Note that popular Backoff algorithms, some of which achieve stability for constant (stochastic) injection rates [Johan Håstad et al., 1996], use memory to record current state (e.g., the number of unsuccessful transmissions or the result of random sampling in each window) as well as randomization and feedback from the channel; unlike solutions in this work, which are memoryless and do not rely on randomization or channel feedback (thus, could be used independently from the link layer protocols). {}

Paweł Garncarek, Tomasz Jurdziński, and Dariusz R. Kowalski. Stable Memoryless Queuing under Contention. In 33rd International Symposium on Distributed Computing (DISC 2019). Leibniz International Proceedings in Informatics (LIPIcs), Volume 146, pp. 17:1-17:16, Schloss Dagstuhl - Leibniz-Zentrum für Informatik (2019)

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@InProceedings{garncarek_et_al:LIPIcs.DISC.2019.17, author = {Garncarek, Pawe{\l} and Jurdzi\'{n}ski, Tomasz and Kowalski, Dariusz R.}, title = {{Stable Memoryless Queuing under Contention}}, booktitle = {33rd International Symposium on Distributed Computing (DISC 2019)}, pages = {17:1--17:16}, series = {Leibniz International Proceedings in Informatics (LIPIcs)}, ISBN = {978-3-95977-126-9}, ISSN = {1868-8969}, year = {2019}, volume = {146}, editor = {Suomela, Jukka}, publisher = {Schloss Dagstuhl -- Leibniz-Zentrum f{\"u}r Informatik}, address = {Dagstuhl, Germany}, URL = {https://drops.dagstuhl.de/entities/document/10.4230/LIPIcs.DISC.2019.17}, URN = {urn:nbn:de:0030-drops-113244}, doi = {10.4230/LIPIcs.DISC.2019.17}, annote = {Keywords: packet scheduling, online algorithms, adversarial injections, stochastic injections, stability, memoryless algorithms} }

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Track C: Foundations of Networks and Multi-Agent Systems: Models, Algorithms and Information Management

**Published in:** LIPIcs, Volume 132, 46th International Colloquium on Automata, Languages, and Programming (ICALP 2019)

Counting the number of nodes in {Anonymous Dynamic Networks} is enticing from an algorithmic perspective: an important computation in a restricted platform with promising applications. Starting with Michail, Chatzigiannakis, and Spirakis [Michail et al., 2013], a flurry of papers sped up the running time guarantees from doubly-exponential to polynomial [Dariusz R. Kowalski and Miguel A. Mosteiro, 2018]. There is a common theme across all those works: a distinguished node is assumed to be present, because Counting cannot be solved deterministically without at least one.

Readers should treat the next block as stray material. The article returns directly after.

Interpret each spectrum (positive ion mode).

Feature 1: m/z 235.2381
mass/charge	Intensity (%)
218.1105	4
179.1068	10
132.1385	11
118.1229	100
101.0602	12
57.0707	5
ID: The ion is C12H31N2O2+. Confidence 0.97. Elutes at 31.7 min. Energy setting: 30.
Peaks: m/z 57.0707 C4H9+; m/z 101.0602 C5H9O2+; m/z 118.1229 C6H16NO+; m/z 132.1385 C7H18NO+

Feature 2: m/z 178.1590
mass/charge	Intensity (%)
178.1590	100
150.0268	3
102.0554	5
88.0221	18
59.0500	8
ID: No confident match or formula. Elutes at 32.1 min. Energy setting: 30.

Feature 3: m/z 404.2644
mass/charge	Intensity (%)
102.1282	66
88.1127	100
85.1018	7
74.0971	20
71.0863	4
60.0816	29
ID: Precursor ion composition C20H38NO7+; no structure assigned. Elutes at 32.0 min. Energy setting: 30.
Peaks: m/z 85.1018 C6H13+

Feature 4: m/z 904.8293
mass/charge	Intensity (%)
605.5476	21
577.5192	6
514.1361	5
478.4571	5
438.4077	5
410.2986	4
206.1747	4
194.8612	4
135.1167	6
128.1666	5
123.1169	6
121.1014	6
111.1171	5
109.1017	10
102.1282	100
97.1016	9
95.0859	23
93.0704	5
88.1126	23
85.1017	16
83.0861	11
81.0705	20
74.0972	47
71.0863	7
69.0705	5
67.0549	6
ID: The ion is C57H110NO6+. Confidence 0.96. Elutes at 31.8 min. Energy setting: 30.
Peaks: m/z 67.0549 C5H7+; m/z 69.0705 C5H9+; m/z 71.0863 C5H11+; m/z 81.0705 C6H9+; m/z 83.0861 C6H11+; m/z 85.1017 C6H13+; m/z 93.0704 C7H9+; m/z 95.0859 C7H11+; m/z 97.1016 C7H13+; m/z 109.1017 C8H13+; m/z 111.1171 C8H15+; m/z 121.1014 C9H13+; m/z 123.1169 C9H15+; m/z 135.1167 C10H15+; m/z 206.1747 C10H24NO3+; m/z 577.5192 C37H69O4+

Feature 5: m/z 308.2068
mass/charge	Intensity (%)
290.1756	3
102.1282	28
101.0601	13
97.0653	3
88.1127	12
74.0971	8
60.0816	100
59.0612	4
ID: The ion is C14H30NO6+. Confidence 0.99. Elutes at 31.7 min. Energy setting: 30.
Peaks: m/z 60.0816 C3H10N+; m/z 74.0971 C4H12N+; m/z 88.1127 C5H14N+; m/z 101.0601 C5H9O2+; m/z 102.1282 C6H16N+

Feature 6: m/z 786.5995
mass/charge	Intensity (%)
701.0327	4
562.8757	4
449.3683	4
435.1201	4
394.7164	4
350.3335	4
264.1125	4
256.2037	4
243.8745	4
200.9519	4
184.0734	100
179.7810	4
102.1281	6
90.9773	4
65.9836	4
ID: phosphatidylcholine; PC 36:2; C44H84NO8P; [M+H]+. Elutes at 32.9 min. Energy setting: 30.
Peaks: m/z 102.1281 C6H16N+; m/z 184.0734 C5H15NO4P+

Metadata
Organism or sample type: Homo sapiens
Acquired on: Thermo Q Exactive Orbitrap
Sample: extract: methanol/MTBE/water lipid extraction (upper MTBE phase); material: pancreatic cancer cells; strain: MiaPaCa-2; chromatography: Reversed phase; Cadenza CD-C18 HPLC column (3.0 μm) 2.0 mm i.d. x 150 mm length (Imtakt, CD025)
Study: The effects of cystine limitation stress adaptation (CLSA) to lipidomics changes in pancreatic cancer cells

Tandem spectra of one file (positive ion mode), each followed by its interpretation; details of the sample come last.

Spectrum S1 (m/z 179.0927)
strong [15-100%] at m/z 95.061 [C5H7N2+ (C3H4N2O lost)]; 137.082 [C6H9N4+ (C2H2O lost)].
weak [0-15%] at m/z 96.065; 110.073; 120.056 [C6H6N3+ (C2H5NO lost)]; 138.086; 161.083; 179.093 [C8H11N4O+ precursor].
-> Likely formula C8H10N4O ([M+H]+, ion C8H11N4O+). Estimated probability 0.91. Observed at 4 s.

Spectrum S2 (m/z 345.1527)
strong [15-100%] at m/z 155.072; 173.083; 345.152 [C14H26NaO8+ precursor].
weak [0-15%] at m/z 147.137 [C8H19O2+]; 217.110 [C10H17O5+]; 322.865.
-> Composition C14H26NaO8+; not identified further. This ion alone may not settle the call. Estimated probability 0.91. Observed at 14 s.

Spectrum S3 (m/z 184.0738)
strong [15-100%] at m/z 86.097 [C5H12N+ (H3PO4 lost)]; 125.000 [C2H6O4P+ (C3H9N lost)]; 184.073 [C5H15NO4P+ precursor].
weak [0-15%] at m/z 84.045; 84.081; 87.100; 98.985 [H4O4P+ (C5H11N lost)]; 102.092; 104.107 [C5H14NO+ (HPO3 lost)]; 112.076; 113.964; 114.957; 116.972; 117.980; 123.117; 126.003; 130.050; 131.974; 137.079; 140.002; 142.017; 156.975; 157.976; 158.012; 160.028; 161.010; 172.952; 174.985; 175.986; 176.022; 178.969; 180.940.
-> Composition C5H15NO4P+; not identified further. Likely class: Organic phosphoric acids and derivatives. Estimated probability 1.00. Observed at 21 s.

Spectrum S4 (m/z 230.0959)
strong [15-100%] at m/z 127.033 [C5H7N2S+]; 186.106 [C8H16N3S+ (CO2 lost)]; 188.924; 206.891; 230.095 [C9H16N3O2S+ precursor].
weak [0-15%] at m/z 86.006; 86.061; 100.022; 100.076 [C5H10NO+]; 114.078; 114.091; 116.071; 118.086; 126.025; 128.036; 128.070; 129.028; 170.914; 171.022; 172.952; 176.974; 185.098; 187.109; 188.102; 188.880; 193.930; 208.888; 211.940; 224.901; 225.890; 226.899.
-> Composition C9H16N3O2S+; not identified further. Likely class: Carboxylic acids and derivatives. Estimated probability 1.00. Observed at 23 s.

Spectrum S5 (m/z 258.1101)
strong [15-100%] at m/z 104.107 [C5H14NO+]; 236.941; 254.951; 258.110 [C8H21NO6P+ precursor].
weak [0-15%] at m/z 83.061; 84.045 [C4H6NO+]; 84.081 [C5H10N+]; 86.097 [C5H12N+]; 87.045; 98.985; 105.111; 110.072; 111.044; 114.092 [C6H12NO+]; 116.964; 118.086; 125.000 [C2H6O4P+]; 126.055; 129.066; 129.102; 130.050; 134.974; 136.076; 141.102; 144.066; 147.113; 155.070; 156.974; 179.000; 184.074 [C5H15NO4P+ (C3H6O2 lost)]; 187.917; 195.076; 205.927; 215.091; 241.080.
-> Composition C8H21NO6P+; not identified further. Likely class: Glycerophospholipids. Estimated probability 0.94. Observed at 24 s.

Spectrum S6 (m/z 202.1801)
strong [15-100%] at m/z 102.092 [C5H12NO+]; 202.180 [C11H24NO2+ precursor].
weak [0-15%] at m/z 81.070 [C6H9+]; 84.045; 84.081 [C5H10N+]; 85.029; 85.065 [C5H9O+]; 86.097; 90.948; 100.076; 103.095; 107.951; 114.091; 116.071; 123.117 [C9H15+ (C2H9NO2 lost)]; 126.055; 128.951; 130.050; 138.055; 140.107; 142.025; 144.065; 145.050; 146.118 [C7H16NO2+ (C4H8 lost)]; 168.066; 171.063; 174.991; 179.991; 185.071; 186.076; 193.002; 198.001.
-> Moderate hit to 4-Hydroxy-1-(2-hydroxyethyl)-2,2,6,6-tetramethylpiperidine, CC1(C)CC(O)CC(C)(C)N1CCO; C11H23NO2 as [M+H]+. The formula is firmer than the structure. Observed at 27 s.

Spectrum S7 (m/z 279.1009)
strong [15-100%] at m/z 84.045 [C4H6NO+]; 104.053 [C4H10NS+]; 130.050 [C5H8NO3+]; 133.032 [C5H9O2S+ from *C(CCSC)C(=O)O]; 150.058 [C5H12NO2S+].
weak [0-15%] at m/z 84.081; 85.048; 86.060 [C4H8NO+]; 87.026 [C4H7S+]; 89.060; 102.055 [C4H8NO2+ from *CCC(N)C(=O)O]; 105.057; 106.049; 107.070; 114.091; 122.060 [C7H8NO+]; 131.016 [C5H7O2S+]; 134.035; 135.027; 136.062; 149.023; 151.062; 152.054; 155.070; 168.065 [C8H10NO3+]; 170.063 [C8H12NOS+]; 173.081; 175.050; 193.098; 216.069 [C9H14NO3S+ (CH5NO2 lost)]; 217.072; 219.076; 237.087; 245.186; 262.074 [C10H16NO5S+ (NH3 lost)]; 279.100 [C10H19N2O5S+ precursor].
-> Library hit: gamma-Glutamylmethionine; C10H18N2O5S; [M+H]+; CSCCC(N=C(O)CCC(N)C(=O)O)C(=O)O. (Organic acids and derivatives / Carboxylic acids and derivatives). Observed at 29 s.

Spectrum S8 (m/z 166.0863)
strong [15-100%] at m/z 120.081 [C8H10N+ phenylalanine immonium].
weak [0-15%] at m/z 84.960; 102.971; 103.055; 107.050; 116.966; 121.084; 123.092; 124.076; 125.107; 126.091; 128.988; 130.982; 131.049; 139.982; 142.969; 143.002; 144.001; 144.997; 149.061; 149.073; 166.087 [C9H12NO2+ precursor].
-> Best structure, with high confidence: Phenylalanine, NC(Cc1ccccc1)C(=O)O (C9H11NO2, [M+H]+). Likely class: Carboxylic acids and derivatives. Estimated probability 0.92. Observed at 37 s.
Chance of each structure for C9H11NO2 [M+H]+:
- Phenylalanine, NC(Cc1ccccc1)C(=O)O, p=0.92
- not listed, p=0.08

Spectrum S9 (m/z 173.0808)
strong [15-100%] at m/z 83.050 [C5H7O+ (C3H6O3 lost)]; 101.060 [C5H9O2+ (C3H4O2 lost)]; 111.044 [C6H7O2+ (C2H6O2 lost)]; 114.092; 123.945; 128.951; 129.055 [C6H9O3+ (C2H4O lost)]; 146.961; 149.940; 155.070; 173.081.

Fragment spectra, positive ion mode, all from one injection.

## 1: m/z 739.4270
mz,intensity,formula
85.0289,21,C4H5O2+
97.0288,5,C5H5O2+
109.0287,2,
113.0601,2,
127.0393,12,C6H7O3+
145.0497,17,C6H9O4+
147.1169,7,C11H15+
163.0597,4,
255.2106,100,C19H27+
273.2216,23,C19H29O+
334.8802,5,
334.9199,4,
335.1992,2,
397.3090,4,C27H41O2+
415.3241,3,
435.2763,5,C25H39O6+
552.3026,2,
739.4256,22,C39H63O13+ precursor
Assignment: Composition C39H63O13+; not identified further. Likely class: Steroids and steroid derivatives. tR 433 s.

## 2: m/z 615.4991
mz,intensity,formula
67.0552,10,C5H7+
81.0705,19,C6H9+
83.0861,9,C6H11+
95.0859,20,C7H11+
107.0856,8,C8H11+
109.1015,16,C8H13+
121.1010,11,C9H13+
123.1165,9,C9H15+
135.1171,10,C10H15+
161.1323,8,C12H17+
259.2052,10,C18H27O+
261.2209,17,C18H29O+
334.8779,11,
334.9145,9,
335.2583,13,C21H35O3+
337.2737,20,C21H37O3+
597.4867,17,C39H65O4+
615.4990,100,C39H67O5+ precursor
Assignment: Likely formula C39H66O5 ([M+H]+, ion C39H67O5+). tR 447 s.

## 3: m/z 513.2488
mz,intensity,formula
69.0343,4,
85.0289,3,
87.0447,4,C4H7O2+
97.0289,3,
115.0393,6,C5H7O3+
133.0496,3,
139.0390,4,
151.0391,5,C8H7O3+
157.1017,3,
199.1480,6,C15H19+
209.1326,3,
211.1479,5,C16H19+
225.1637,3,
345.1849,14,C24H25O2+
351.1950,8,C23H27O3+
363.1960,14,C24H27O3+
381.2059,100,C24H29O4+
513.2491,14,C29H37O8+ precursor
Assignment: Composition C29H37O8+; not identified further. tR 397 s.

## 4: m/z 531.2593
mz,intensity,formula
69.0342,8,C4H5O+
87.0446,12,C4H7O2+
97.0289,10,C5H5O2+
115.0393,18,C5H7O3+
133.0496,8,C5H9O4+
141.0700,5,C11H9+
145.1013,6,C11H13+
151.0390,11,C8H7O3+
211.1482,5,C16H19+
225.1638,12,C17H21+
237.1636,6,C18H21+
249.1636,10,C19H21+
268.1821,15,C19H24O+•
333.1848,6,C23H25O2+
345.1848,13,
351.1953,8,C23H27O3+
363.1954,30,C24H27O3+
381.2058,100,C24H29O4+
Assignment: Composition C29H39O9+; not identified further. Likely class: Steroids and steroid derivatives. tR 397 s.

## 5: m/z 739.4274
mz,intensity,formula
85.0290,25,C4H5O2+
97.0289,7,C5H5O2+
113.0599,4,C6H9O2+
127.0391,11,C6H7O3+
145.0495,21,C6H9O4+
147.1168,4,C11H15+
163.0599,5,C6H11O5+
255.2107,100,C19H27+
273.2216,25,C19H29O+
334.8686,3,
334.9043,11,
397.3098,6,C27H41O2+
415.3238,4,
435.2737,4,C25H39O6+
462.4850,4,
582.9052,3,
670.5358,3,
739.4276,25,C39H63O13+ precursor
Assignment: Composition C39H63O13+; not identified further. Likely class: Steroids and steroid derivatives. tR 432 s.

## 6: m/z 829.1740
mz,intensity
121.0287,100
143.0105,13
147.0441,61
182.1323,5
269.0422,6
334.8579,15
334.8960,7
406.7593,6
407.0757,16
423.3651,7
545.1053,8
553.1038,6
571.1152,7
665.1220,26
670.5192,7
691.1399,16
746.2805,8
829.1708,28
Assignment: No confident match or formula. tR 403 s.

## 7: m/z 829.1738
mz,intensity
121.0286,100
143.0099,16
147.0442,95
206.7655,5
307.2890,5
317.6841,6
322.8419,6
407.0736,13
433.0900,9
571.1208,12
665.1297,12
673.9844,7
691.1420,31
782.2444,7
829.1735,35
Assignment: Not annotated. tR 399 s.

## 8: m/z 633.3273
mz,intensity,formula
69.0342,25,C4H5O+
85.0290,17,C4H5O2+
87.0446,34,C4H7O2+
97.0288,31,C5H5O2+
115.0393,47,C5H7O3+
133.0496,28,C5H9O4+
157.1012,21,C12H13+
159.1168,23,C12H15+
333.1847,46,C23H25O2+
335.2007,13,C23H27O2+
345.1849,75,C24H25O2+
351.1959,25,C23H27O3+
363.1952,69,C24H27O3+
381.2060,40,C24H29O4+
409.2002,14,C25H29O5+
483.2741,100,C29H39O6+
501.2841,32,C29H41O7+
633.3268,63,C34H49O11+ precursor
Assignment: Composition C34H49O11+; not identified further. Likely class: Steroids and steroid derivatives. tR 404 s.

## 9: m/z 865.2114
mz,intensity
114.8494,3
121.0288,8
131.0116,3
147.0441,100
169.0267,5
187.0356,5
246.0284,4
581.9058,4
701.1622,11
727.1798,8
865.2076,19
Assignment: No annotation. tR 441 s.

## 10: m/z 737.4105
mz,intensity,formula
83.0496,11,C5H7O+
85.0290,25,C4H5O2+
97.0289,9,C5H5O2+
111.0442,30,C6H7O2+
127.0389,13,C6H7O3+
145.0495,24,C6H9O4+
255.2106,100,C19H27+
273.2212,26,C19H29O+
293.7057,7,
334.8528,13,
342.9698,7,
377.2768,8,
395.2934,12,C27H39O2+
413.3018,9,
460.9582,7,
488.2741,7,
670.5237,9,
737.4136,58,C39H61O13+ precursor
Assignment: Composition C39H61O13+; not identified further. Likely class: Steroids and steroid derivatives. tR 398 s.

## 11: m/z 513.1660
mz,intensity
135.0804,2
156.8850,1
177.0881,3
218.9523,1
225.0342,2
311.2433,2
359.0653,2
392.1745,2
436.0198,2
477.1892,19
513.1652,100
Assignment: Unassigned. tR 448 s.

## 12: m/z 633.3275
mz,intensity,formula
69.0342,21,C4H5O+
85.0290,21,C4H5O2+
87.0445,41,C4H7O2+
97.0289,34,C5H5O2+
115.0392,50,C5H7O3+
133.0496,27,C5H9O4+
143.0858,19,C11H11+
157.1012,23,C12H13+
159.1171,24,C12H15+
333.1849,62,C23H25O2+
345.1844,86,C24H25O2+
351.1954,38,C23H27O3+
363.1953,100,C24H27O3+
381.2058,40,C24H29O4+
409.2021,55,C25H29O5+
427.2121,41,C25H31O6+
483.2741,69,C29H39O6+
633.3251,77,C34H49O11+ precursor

In the present work we study challenging questions that naturally follow: how to efficiently count with more than one distinguished node, or how to count without any distinguished node. More importantly, what is the minimal information needed about these distinguished nodes and what is the best we can aim for (count precision, stochastic guarantees, etc.) without any. We present negative and positive results to answer these questions. To the best of our knowledge, this is the first work that addresses them.

Dariusz R. Kowalski and Miguel A. Mosteiro. Polynomial Anonymous Dynamic Distributed Computing Without a Unique Leader. In 46th International Colloquium on Automata, Languages, and Programming (ICALP 2019). Leibniz International Proceedings in Informatics (LIPIcs), Volume 132, pp. 147:1-147:15, Schloss Dagstuhl - Leibniz-Zentrum für Informatik (2019)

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@InProceedings{kowalski_et_al:LIPIcs.ICALP.2019.147, author = {Kowalski, Dariusz R. and Mosteiro, Miguel A.}, title = {{Polynomial Anonymous Dynamic Distributed Computing Without a Unique Leader}}, booktitle = {46th International Colloquium on Automata, Languages, and Programming (ICALP 2019)}, pages = {147:1--147:15}, series = {Leibniz International Proceedings in Informatics (LIPIcs)}, ISBN = {978-3-95977-109-2}, ISSN = {1868-8969}, year = {2019}, volume = {132}, editor = {Baier, Christel and Chatzigiannakis, Ioannis and Flocchini, Paola and Leonardi, Stefano}, publisher = {Schloss Dagstuhl -- Leibniz-Zentrum f{\"u}r Informatik}, address = {Dagstuhl, Germany}, URL = {https://drops.dagstuhl.de/entities/document/10.4230/LIPIcs.ICALP.2019.147}, URN = {urn:nbn:de:0030-drops-107239}, doi = {10.4230/LIPIcs.ICALP.2019.147}, annote = {Keywords: Anonymous Dynamic Networks, Counting, distributed algorithms} }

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**Published in:** LIPIcs, Volume 121, 32nd International Symposium on Distributed Computing (DISC 2018)